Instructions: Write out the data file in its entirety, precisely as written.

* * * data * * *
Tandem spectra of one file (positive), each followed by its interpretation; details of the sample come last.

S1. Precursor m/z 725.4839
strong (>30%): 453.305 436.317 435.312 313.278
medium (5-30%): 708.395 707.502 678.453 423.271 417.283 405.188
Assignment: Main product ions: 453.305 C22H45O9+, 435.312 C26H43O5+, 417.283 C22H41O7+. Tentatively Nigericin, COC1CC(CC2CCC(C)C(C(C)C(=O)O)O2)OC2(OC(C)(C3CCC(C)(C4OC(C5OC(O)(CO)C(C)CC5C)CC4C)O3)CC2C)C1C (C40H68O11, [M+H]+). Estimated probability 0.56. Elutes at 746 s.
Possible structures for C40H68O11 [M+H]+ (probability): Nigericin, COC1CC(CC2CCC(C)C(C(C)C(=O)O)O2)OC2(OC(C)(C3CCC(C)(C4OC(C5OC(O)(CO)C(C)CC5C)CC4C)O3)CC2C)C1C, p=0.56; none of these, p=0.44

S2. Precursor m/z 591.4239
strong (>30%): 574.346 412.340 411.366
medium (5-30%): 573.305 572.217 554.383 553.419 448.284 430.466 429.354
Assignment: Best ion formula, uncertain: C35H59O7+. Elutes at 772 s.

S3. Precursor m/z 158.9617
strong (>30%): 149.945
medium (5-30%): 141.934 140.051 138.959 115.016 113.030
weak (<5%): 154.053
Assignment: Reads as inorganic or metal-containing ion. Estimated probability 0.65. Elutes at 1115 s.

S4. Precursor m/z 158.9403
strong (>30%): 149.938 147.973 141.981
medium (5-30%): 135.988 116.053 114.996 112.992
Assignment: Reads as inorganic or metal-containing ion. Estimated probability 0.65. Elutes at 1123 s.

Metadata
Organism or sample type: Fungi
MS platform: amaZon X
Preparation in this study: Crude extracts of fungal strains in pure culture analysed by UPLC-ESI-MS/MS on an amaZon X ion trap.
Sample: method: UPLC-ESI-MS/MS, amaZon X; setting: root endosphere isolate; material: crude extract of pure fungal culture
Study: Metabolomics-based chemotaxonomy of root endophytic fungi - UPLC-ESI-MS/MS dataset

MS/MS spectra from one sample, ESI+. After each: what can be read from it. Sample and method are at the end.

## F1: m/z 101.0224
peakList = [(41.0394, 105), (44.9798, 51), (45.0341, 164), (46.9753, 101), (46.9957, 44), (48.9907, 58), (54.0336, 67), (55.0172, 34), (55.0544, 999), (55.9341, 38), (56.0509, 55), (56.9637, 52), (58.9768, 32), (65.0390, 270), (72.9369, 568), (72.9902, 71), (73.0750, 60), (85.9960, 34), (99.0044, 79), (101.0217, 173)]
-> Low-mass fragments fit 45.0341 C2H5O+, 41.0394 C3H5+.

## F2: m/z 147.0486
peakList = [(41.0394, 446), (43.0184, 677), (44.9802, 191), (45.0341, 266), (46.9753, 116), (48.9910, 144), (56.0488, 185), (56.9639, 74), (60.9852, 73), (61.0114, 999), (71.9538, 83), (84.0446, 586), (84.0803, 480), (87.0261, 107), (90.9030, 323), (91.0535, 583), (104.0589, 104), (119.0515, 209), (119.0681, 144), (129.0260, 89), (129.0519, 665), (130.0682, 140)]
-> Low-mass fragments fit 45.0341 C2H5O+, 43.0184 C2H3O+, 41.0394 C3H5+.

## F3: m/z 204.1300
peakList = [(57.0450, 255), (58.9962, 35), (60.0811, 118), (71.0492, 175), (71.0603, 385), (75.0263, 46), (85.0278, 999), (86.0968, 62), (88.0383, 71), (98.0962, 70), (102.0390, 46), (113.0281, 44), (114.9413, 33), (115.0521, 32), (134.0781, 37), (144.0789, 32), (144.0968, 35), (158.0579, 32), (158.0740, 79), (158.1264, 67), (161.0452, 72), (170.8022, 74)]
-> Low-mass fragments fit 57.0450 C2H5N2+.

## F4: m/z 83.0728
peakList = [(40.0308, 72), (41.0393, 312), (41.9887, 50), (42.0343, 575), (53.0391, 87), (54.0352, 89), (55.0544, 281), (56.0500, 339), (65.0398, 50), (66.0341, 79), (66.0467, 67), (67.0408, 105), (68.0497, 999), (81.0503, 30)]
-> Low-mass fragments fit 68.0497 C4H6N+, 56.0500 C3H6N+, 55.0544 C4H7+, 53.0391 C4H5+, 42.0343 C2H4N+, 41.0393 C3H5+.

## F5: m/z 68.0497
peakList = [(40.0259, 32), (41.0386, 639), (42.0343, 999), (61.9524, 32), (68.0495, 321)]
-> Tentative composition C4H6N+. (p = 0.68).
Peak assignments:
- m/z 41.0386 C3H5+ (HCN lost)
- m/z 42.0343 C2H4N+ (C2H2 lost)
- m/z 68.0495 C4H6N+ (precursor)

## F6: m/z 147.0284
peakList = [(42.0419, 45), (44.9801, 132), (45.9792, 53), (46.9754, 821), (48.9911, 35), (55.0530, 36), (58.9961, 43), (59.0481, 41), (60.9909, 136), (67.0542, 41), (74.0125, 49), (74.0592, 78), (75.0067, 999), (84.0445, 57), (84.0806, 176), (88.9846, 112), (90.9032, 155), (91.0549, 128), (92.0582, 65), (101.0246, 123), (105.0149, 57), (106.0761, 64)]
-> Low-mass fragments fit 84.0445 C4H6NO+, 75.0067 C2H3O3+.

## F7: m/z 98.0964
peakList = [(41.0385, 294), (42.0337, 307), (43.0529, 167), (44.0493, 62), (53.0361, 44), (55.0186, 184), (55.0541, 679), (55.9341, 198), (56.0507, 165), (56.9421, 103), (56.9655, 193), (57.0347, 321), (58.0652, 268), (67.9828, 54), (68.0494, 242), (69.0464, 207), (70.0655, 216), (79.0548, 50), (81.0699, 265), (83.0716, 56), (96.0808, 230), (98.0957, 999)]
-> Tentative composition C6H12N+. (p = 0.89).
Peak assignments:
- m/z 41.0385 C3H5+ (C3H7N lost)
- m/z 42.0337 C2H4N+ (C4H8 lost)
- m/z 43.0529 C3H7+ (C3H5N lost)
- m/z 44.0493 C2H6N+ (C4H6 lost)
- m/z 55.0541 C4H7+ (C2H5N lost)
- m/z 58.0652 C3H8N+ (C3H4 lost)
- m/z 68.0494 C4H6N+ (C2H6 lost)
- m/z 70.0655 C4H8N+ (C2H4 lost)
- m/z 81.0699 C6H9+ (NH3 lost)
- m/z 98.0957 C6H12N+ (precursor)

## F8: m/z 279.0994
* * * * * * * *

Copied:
Tandem spectra of one file (positive), each followed by its interpretation; details of the sample come last.

S1. Precursor m/z 725.4839
strong (>30%): 453.305 436.317 435.312 313.278
medium (5-30%): 708.395 707.502 678.453 423.271 417.283 405.188
Assignment: Main product ions: 453.305 C22H45O9+, 435.312 C26H43O5+, 417.283 C22H41O7+. Tentatively Nigericin, COC1CC(CC2CCC(C)C(C(C)C(=O)O)O2)OC2(OC(C)(C3CCC(C)(C4OC(C5OC(O)(CO)C(C)CC5C)CC4C)O3)CC2C)C1C (C40H68O11, [M+H]+). Estimated probability 0.56. Elutes at 746 s.
Possible structures for C40H68O11 [M+H]+ (probability): Nigericin, COC1CC(CC2CCC(C)C(C(C)C(=O)O)O2)OC2(OC(C)(C3CCC(C)(C4OC(C5OC(O)(CO)C(C)CC5C)CC4C)O3)CC2C)C1C, p=0.56; none of these, p=0.44

S2. Precursor m/z 591.4239
strong (>30%): 574.346 412.340 411.366
medium (5-30%): 573.305 572.217 554.383 553.419 448.284 430.466 429.354
Assignment: Best ion formula, uncertain: C35H59O7+. Elutes at 772 s.

S3. Precursor m/z 158.9617
strong (>30%): 149.945
medium (5-30%): 141.934 140.051 138.959 115.016 113.030
weak (<5%): 154.053
Assignment: Reads as inorganic or metal-containing ion. Estimated probability 0.65. Elutes at 1115 s.

S4. Precursor m/z 158.9403
strong (>30%): 149.938 147.973 141.981
medium (5-30%): 135.988 116.053 114.996 112.992
Assignment: Reads as inorganic or metal-containing ion. Estimated probability 0.65. Elutes at 1123 s.

Metadata
Organism or sample type: Fungi
MS platform: amaZon X
Preparation in this study: Crude extracts of fungal strains in pure culture analysed by UPLC-ESI-MS/MS on an amaZon X ion trap.
Sample: method: UPLC-ESI-MS/MS, amaZon X; setting: root endosphere isolate; material: crude extract of pure fungal culture
Study: Metabolomics-based chemotaxonomy of root endophytic fungi - UPLC-ESI-MS/MS dataset

MS/MS spectra from one sample, ESI+. After each: what can be read from it. Sample and method are at the end.

## F1: m/z 101.0224
peakList = [(41.0394, 105), (44.9798, 51), (45.0341, 164), (46.9753, 101), (46.9957, 44), (48.9907, 58), (54.0336, 67), (55.0172, 34), (55.0544, 999), (55.9341, 38), (56.0509, 55), (56.9637, 52), (58.9768, 32), (65.0390, 270), (72.9369, 568), (72.9902, 71), (73.0750, 60), (85.9960, 34), (99.0044, 79), (101.0217, 173)]
-> Low-mass fragments fit 45.0341 C2H5O+, 41.0394 C3H5+.

## F2: m/z 147.0486
peakList = [(41.0394, 446), (43.0184, 677), (44.9802, 191), (45.0341, 266), (46.9753, 116), (48.9910, 144), (56.0488, 185), (56.9639, 74), (60.9852, 73), (61.0114, 999), (71.9538, 83), (84.0446, 586), (84.0803, 480), (87.0261, 107), (90.9030, 323), (91.0535, 583), (104.0589, 104), (119.0515, 209), (119.0681, 144), (129.0260, 89), (129.0519, 665), (130.0682, 140)]
-> Low-mass fragments fit 45.0341 C2H5O+, 43.0184 C2H3O+, 41.0394 C3H5+.

## F3: m/z 204.1300
peakList = [(57.0450, 255), (58.9962, 35), (60.0811, 118), (71.0492, 175), (71.0603, 385), (75.0263, 46), (85.0278, 999), (86.0968, 62), (88.0383, 71), (98.0962, 70), (102.0390, 46), (113.0281, 44), (114.9413, 33), (115.0521, 32), (134.0781, 37), (144.0789, 32), (144.0968, 35), (158.0579, 32), (158.0740, 79), (158.1264, 67), (161.0452, 72), (170.8022, 74)]
-> Low-mass fragments fit 57.0450 C2H5N2+.

## F4: m/z 83.0728
peakList = [(40.0308, 72), (41.0393, 312), (41.9887, 50), (42.0343, 575), (53.0391, 87), (54.0352, 89), (55.0544, 281), (56.0500, 339), (65.0398, 50), (66.0341, 79), (66.0467, 67), (67.0408, 105), (68.0497, 999), (81.0503, 30)]
-> Low-mass fragments fit 68.0497 C4H6N+, 56.0500 C3H6N+, 55.0544 C4H7+, 53.0391 C4H5+, 42.0343 C2H4N+, 41.0393 C3H5+.

## F5: m/z 68.0497
peakList = [(40.0259, 32), (41.0386, 639), (42.0343, 999), (61.9524, 32), (68.0495, 321)]
-> Tentative composition C4H6N+. (p = 0.68).
Peak assignments:
- m/z 41.0386 C3H5+ (HCN lost)
- m/z 42.0343 C2H4N+ (C2H2 lost)
- m/z 68.0495 C4H6N+ (precursor)

## F6: m/z 147.0284
peakList = [(42.0419, 45), (44.9801, 132), (45.9792, 53), (46.9754, 821), (48.9911, 35), (55.0530, 36), (58.9961, 43), (59.0481, 41), (60.9909, 136), (67.0542, 41), (74.0125, 49), (74.0592, 78), (75.0067, 999), (84.0445, 57), (84.0806, 176), (88.9846, 112), (90.9032, 155), (91.0549, 128), (92.0582, 65), (101.0246, 123), (105.0149, 57), (106.0761, 64)]
-> Low-mass fragments fit 84.0445 C4H6NO+, 75.0067 C2H3O3+.

## F7: m/z 98.0964
peakList = [(41.0385, 294), (42.0337, 307), (43.0529, 167), (44.0493, 62), (53.0361, 44), (55.0186, 184), (55.0541, 679), (55.9341, 198), (56.0507, 165), (56.9421, 103), (56.9655, 193), (57.0347, 321), (58.0652, 268), (67.9828, 54), (68.0494, 242), (69.0464, 207), (70.0655, 216), (79.0548, 50), (81.0699, 265), (83.0716, 56), (96.0808, 230), (98.0957, 999)]
-> Tentative composition C6H12N+. (p = 0.89).
Peak assignments:
- m/z 41.0385 C3H5+ (C3H7N lost)
- m/z 42.0337 C2H4N+ (C4H8 lost)
- m/z 43.0529 C3H7+ (C3H5N lost)
- m/z 44.0493 C2H6N+ (C4H6 lost)
- m/z 55.0541 C4H7+ (C2H5N lost)
- m/z 58.0652 C3H8N+ (C3H4 lost)
- m/z 68.0494 C4H6N+ (C2H6 lost)
- m/z 70.0655 C4H8N+ (C2H4 lost)
- m/z 81.0699 C6H9+ (NH3 lost)
- m/z 98.0957 C6H12N+ (precursor)

## F8: m/z 279.0994